For each “group” ideally, you’ll have connections who are currently in the role and those who are decision-makers for the role.  You also want to add connections to your network who were promoted internally as well as hired into that role. Companies sometimes view “outside” experiences differently than being promoted from within. 

Talking about pay can be awkward, even if you’re talking to someone you consider a close friend. Share how you might open up that conversation with both a more personal connection and with a more professional one. 

We need to dismantle the notion that talking about pay is “wrong.” How many times have you gone to drinks or dinner with friends and bragged about the deal you snagged on a new pair of jeans or complained about the insane amount you pay in rent? We talk about money all the time, what we don’t talk about is salary. If we want to keep moving the needle on equal pay, we have to change the way we talk about money and start including salary in that conversation. 

Here are a couple of ways you can open up a conversation about pay to either a personal or professional connection. It’s going to feel awkward at first. But like anything, once you practice it, it will become more comfortable.

Talking to a personal connection about pay:

Be the example of the conversation you want to have. You don’t have to dive headfirst into something like “How much are you making?”, but you can introduce the topic by saying, “My boss approved the raise I asked for and I’m going to be making $X now.” Others are more likely to share and be open to similar conversations once you get the ball rolling.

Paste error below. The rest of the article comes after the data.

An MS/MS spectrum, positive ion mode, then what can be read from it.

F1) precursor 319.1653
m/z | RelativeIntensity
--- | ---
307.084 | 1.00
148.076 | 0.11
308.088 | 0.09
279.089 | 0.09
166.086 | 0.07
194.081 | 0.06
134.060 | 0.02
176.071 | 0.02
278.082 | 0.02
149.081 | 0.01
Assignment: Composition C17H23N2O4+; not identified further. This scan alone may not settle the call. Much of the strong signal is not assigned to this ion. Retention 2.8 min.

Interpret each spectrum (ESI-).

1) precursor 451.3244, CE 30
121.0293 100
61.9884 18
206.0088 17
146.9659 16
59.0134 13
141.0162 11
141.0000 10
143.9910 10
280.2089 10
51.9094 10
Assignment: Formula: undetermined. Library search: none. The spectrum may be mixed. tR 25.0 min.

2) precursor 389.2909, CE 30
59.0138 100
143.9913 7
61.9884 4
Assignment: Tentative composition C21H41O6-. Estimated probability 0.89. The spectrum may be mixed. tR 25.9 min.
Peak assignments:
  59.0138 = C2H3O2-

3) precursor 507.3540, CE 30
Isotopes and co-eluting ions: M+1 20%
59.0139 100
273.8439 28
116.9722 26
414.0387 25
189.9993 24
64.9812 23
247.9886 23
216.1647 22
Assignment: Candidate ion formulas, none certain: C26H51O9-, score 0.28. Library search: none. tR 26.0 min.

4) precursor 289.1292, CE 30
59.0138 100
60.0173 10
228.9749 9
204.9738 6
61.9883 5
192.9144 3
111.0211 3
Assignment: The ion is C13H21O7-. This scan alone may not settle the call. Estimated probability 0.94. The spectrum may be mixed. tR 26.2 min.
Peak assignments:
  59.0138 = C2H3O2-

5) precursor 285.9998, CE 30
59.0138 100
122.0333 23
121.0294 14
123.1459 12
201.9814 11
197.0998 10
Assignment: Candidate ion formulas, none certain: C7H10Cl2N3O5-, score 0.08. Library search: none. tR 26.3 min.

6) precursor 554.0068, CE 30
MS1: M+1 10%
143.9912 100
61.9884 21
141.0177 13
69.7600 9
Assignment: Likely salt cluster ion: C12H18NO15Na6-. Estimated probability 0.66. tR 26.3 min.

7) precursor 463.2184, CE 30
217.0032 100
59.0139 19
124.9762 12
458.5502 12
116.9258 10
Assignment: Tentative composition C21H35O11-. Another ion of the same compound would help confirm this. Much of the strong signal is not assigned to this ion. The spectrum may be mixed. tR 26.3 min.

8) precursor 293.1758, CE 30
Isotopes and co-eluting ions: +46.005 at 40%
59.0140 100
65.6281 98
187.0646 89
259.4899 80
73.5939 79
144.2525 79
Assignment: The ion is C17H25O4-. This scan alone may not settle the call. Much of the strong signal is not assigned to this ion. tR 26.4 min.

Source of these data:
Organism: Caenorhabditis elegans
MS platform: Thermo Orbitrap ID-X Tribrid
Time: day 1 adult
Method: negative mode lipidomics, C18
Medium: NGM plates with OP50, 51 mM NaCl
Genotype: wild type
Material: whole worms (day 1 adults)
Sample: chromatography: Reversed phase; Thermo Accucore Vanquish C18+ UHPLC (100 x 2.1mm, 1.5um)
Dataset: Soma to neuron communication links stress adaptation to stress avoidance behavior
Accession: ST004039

Talking to a professional connection about pay: 

On the flip side, if someone in your network shares that they are asking for a promotion, raise, or salary adjustment, ask about it without prying. You can ask something like: “Congrats on asking for X. Would you be open to sharing how you went about that process?” People are often very willing to share about what they are doing and how they are going about the process. 

If you find out you’re paid less than you deserve or you’re unsatisfied with your pay in general, what questions can you ask your network to inform how you move forward?

Before you ask questions, first and foremost make sure you’re going off of facts and not assumptions. Do what you research you can to find out what fair pay looks like for your position and at your company. 

Depending on where you live, some states and cities now require that the company disclose salary ranges during the hiring process

You can also get information from Linkedin Salary Insights.

When moving forward, you’ll ideally want as much information as possible from both inside and outside of the company. 

If you’re at a company, make sure you are clear on expectations or any policies that may be a factor in the pay discrepancy. For example, some companies require a certain time period in the role before asking for a promotion or raise. Or, if you know that you’re overdelivering on a project, make sure you and your boss are on the same page about what that work effort looks like. 

If you’re looking to get hired, you can get information about what’s happening inside of the company by tapping into your network. 

Use your network to get support and advice about how you can ask for a change in pay. You can ask questions like: 

  • What are your go-to sites for salary information when asking for a raise?

  • In your experience/company/industry, how have pay adjustments been handled?

  • What information should I prepare when having that conversation?

  • What considerations should I think about when asking for a pay adjustment?

Beyond networking and discussing salary, what else can you do to ensure you’re paid fairly for the responsibilities you take on at work?

You want to have clarity and information in three key areas:

  • What your skills are/value you offer.

  • Clarity on what the job is, what they are asking for and the expectations once you’re hired.

  • Market data about pay. You want to consider the factors that I shared in this article as well as the resources.